Improved Controller for a Three-Axis Piezoelectric Stage
- Created on Tuesday, 01 September 2009
Advantages over a prior controller include compactness, greater adaptability, and higher resolution.
An improved closed-loop controller has been built for a three-axis piezoelectric positioning stage. The stage can be any of a number of commercially available or custom-made units that are used for precise three-axis positioning of optics in astronomical instruments and could be used for precise positioning in diverse fields of endeavor that include adaptive optics, fabrication of semiconductors, and nanotechnology.
In a typical application, the stage is used to move an optic through a small distance with a required resolution of the order of a nanometer or a fraction of a nanometer. Typically, the piezoelectric actuator for each axis can be made to expand through a maximum stroke ≤12 μm by applying a potential ≤120 V to it. To provide position feedback for closed-loop control of the potential applied to the piezoelectric actuator for each axis, the expansion of the actuator is sensed by means of a strain gauge bonded to the side of the actuator. The resistance of the strain gauge changes from about 700 to 701 Ω as the actuator expands through its maximum stroke. The strain gauge is part of a Wheatstone bridge, so that the small change in resistance from a nominal value can be converted to a Wheatstone-bridge output voltage. To close the control loop, the Wheatstone-bridge output voltage is amplified and compared with a voltage representing an actuator set point specified by an external control computer or other external source. The difference between these voltages constitutes a servo error signal, which is amplified for application to the affected piezoelectric actuator.
The improved controller supplants a prior controller that resided in a 19-in. (≈48-cm) rack. The most expensive part of the improved controller consists of servo-controller circuitry on a 4.25-by-7.5-in. (≈11-by-19-cm) printed-circuit board, denoted the main board. The strain gauges are connected into Wheatstone-bridge circuits that include relatively inexpensive, interchangeable resistor bridge circuits (see figure) on a 2.5-by-3.5-in. (approximately 6-by-9-cm) satellite printed-circuit board. The satellite board can readily be replaced by another with different circuitry tailored for a different actuator/strain-gauge combination.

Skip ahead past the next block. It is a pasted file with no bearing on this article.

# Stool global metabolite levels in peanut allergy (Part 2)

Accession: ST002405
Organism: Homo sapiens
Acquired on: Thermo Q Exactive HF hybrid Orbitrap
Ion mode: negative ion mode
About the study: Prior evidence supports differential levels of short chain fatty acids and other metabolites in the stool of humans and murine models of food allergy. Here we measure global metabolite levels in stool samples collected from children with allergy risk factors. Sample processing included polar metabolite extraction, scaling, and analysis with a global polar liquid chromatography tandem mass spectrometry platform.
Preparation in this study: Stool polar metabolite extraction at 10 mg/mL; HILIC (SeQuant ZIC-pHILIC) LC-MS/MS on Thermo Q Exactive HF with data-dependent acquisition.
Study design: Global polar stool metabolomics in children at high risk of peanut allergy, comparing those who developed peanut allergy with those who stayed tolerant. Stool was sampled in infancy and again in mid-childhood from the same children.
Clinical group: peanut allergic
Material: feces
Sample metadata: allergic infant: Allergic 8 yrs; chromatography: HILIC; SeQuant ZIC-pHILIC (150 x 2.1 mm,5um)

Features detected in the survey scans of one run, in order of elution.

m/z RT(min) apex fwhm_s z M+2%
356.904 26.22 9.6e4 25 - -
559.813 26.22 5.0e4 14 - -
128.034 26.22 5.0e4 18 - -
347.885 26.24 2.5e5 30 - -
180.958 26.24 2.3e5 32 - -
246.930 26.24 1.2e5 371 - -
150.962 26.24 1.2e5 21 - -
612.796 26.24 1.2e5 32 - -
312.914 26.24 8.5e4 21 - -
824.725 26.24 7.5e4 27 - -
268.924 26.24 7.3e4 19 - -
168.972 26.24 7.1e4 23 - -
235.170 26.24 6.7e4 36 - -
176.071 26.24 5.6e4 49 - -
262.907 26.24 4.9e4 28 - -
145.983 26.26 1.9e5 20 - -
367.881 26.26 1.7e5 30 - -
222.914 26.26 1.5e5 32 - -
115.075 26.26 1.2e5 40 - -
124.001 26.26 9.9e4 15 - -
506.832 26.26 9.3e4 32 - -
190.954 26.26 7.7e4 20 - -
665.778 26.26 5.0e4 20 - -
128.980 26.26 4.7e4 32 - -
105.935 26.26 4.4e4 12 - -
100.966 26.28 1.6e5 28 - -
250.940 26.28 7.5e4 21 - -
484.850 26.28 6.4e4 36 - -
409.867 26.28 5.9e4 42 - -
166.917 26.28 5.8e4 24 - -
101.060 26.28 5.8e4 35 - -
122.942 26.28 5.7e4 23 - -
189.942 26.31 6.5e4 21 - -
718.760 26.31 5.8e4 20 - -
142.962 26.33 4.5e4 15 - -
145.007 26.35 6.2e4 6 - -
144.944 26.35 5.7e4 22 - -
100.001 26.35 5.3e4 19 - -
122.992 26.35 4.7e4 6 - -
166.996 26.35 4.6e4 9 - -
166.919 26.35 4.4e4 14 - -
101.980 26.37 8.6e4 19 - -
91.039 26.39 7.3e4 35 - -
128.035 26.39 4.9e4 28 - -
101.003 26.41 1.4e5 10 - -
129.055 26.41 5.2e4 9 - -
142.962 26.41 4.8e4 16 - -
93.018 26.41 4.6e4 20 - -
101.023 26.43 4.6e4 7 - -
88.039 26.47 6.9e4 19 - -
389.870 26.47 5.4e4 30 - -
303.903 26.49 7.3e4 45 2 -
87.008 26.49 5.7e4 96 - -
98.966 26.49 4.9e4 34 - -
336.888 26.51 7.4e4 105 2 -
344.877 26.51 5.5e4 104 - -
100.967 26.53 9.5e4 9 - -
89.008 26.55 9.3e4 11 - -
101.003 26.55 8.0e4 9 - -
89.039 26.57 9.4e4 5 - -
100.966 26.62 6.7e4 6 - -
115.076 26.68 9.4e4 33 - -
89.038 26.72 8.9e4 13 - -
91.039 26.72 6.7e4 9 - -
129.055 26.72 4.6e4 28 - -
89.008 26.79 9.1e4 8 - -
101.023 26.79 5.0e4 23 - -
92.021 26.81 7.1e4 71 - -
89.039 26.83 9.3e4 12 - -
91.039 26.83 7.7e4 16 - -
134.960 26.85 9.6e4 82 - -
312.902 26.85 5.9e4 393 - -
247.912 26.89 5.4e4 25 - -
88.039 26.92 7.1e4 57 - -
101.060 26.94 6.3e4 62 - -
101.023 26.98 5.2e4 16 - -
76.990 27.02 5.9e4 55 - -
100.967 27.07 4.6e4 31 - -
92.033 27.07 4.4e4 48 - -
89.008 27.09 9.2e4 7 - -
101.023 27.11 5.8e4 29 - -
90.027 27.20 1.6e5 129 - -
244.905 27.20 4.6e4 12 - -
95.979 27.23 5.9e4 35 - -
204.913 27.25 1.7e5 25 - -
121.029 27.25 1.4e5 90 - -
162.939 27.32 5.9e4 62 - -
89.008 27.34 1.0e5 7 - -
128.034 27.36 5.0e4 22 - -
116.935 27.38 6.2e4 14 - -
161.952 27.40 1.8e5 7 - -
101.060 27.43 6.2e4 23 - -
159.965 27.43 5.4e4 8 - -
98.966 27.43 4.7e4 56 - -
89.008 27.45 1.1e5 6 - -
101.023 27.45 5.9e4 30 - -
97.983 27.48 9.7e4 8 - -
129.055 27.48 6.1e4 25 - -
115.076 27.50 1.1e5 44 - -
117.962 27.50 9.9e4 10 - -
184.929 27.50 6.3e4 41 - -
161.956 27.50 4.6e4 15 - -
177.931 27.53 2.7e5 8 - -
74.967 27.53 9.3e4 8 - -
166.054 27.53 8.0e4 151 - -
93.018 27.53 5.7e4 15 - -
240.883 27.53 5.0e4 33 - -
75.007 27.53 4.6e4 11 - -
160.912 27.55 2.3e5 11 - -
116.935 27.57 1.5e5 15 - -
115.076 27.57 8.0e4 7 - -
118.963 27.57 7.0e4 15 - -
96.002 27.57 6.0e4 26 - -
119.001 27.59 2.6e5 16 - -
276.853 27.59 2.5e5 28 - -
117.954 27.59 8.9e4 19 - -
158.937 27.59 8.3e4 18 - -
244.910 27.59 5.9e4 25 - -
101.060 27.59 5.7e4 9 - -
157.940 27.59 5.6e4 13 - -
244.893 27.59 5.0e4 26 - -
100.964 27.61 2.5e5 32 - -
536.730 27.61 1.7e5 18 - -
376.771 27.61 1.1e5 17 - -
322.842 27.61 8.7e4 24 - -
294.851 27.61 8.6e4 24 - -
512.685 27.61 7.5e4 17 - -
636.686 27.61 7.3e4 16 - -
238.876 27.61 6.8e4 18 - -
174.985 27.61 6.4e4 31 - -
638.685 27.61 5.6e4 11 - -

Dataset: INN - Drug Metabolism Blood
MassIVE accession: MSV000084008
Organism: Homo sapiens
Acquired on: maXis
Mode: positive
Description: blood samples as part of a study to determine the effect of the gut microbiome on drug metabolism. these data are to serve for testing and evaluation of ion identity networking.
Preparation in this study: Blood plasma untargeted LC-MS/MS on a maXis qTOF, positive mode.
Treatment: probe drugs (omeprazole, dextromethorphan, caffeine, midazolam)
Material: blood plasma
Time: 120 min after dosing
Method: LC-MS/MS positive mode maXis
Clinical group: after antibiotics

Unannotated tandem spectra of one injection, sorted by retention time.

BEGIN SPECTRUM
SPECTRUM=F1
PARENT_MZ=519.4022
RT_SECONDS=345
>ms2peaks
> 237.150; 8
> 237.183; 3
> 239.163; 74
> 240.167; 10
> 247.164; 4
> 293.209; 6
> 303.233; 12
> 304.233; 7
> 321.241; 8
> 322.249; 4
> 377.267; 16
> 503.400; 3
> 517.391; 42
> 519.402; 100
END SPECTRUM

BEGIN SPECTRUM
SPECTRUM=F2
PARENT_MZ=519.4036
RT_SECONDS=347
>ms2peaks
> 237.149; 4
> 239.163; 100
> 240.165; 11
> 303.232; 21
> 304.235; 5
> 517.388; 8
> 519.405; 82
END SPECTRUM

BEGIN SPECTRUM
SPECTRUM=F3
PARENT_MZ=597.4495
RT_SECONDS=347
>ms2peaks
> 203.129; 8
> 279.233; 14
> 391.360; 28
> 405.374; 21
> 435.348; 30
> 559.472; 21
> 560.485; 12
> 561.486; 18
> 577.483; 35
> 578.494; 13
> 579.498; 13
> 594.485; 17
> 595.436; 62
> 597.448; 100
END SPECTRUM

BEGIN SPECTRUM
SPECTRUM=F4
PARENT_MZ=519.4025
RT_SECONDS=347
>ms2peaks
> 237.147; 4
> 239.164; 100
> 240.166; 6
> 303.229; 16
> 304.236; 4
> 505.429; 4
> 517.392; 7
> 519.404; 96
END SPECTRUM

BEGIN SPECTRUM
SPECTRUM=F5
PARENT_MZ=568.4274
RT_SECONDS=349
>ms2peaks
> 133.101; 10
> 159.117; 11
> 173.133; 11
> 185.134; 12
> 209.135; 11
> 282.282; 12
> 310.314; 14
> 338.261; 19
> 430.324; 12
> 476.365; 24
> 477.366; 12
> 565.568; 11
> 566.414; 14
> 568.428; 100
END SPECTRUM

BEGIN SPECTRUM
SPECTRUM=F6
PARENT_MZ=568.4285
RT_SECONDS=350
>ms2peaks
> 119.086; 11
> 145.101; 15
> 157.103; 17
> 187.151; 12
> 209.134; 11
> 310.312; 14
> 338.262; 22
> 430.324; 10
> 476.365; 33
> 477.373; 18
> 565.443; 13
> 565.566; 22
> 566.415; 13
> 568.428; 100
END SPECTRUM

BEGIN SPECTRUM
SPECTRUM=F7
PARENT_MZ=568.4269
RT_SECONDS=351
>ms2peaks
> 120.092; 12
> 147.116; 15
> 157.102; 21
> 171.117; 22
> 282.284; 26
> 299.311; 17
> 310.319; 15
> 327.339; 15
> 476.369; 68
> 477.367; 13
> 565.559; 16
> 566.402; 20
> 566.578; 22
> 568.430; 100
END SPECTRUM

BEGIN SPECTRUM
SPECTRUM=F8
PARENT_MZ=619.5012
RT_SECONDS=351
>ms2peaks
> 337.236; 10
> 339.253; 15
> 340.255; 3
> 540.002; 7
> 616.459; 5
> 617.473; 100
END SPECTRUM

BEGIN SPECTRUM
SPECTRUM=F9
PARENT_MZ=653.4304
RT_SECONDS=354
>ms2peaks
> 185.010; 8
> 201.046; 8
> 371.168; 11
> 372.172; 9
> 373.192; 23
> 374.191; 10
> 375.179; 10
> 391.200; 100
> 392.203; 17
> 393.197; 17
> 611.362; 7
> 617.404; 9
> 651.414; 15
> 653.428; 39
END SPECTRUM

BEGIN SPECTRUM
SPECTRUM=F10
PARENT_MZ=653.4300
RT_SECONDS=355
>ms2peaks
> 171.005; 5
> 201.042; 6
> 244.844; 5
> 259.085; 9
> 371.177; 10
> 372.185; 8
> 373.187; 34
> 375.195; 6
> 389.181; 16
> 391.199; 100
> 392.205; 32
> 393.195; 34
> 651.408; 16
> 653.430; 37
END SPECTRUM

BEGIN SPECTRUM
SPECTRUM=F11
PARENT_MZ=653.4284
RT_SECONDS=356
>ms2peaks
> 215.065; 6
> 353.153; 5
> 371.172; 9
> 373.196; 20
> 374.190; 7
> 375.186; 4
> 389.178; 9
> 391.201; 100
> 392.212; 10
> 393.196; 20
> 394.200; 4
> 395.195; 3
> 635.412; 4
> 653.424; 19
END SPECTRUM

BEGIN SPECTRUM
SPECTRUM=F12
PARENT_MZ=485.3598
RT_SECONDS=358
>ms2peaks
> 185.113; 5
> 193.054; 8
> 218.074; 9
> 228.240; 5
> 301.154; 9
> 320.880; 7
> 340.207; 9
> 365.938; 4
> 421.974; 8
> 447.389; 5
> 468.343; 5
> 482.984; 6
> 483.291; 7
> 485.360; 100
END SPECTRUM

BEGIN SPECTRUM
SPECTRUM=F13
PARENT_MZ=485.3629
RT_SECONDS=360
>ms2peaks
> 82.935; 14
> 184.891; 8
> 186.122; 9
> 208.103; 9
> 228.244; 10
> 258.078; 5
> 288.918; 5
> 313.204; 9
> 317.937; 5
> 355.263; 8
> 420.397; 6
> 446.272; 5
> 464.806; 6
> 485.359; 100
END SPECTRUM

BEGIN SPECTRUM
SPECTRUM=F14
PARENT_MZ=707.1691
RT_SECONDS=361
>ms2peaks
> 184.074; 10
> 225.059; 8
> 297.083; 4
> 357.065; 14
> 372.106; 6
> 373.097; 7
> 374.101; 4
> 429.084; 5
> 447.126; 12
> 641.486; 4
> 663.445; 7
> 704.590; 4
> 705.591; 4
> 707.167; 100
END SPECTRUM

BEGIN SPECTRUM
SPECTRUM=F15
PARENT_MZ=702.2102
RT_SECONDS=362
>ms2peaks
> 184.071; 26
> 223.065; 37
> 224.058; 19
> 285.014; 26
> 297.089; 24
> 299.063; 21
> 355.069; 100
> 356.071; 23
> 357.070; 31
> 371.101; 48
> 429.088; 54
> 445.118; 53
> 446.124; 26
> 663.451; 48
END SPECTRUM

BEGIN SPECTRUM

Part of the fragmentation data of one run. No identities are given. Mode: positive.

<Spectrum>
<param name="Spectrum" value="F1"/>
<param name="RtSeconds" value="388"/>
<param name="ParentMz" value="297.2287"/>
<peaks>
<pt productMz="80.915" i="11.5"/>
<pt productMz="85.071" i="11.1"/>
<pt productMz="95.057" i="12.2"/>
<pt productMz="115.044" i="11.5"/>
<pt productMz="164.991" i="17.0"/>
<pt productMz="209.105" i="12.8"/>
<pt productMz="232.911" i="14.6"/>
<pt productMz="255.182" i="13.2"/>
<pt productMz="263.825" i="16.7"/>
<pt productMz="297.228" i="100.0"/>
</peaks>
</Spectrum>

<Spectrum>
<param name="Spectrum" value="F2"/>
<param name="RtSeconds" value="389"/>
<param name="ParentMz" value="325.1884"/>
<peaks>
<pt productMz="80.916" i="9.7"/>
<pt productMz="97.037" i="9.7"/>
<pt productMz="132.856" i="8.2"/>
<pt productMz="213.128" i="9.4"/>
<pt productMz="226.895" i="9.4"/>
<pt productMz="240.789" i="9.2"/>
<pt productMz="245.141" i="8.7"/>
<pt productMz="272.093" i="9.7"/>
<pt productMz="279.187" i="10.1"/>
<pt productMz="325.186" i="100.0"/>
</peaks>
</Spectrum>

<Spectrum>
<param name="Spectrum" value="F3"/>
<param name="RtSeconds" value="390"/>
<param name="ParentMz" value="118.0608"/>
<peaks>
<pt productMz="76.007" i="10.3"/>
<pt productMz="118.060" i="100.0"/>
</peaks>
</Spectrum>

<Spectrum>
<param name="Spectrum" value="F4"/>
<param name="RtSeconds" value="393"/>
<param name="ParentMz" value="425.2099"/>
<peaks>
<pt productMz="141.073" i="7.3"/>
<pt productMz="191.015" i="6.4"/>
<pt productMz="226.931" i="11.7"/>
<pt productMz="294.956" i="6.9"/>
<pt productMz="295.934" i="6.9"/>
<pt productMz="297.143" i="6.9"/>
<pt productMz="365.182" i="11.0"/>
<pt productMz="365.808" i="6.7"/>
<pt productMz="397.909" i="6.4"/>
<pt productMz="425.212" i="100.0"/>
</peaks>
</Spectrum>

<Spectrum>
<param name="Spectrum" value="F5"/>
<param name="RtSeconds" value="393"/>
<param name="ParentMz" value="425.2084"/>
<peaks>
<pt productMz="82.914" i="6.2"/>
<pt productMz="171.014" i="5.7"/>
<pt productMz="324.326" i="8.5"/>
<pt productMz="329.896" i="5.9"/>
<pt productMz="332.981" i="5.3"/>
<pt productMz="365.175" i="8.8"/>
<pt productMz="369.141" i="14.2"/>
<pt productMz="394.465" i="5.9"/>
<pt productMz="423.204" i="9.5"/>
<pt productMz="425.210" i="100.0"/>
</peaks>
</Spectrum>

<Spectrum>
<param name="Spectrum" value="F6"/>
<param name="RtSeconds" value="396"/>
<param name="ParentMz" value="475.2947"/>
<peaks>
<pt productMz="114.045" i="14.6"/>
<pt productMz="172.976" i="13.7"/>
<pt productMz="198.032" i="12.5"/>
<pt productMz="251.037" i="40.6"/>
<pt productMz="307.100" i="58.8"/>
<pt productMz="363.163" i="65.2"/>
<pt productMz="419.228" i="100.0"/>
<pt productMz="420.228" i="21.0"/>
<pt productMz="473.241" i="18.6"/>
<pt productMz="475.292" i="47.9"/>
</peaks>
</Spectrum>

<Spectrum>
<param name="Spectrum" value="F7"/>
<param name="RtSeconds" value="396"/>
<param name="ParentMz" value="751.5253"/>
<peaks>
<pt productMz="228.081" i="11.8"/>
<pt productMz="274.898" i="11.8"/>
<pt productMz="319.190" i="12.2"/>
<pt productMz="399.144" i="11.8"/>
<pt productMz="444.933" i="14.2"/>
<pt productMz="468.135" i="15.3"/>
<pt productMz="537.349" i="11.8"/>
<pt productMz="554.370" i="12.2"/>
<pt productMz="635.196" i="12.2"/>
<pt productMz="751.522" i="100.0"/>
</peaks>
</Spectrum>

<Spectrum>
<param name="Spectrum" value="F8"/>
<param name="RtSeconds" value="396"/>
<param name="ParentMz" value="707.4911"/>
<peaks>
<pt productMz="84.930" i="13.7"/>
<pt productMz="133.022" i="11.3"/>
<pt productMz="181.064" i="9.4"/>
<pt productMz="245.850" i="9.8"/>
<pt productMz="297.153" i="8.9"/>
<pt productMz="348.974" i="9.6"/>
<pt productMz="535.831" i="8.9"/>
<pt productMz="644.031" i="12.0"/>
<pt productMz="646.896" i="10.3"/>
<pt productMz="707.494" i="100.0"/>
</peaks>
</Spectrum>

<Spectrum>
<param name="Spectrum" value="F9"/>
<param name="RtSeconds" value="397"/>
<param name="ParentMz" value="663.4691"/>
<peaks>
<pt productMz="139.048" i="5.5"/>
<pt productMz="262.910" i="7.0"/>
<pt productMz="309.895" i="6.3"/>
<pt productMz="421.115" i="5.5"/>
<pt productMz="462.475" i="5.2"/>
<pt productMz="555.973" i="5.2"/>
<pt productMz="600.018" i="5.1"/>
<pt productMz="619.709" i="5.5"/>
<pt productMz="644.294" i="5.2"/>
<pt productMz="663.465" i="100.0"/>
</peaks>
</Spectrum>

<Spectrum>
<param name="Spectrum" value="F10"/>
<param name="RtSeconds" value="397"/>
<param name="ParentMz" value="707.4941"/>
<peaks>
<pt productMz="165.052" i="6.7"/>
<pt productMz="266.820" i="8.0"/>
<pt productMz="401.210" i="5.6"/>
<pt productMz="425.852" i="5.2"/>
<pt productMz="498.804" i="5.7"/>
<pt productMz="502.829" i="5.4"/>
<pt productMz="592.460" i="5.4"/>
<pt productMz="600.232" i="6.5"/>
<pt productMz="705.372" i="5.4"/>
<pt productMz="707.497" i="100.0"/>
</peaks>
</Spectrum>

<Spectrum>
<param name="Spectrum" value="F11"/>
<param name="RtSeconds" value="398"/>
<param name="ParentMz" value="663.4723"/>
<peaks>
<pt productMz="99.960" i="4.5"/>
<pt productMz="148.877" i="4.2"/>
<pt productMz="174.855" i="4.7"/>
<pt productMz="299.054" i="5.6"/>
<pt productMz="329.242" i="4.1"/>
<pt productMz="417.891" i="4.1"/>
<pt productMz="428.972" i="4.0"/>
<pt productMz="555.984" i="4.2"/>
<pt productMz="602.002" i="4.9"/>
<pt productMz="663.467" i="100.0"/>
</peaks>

The three Wheatstone bridges are driven by a precision voltage reference on the satellite board, powered by a cable from the main board. The voltages representing the actuator set points are generated by three 18-bit, self- calibrating, digital-to-analog converters on the main board. The amplification of the Wheatstone-bridge output voltages is effected by two-stage, low-noise instrumentation amplifiers on the main board.
The servo error signal for each axis is further amplified and filtered. The filter circuitry can be built to have either 2-Hz bandwidth (resulting in spatial resolution of 0.1 nm) or 200-Hz bandwidth (resulting in spatial resolution of 1 nm). The amplified, filtered signal is fed to a final high-voltage amplifier, the output of which is applied to the piezoelectric actuator. By means of a CMOS input on a control connector, some of the servo-controller circuitry can be bypassed, causing the actuators to operate in a rapid-motion, open-loop control mode.
One of the greatest advantages of improved controller over the prior controller arises from a low-noise design. The dominant component of noise is now Johnson noise from the strain gauges; the input-referred noise from all other components is lower by design. The lower-noise design makes it possible to refine spatial resolution from a prior limit of 1 nm to the present limit of 0.1 nm.
This work was done by Shanti Rao and Dean Palmer of Caltech for NASA’s Jet Propulsion Laboratory.
In accordance with Public Law 96-517, the contractor has elected to retain title to this invention. Inquiries concerning rights for its commercial use should be addressed to:
Innovative Technology Assets Management
Mail Stop 202-233
4800 Oak Grove Drive
Pasadena, CA 91109-8099
Refer to NPO-44806, volume and number of this NASA Tech Briefs issue, and the page number.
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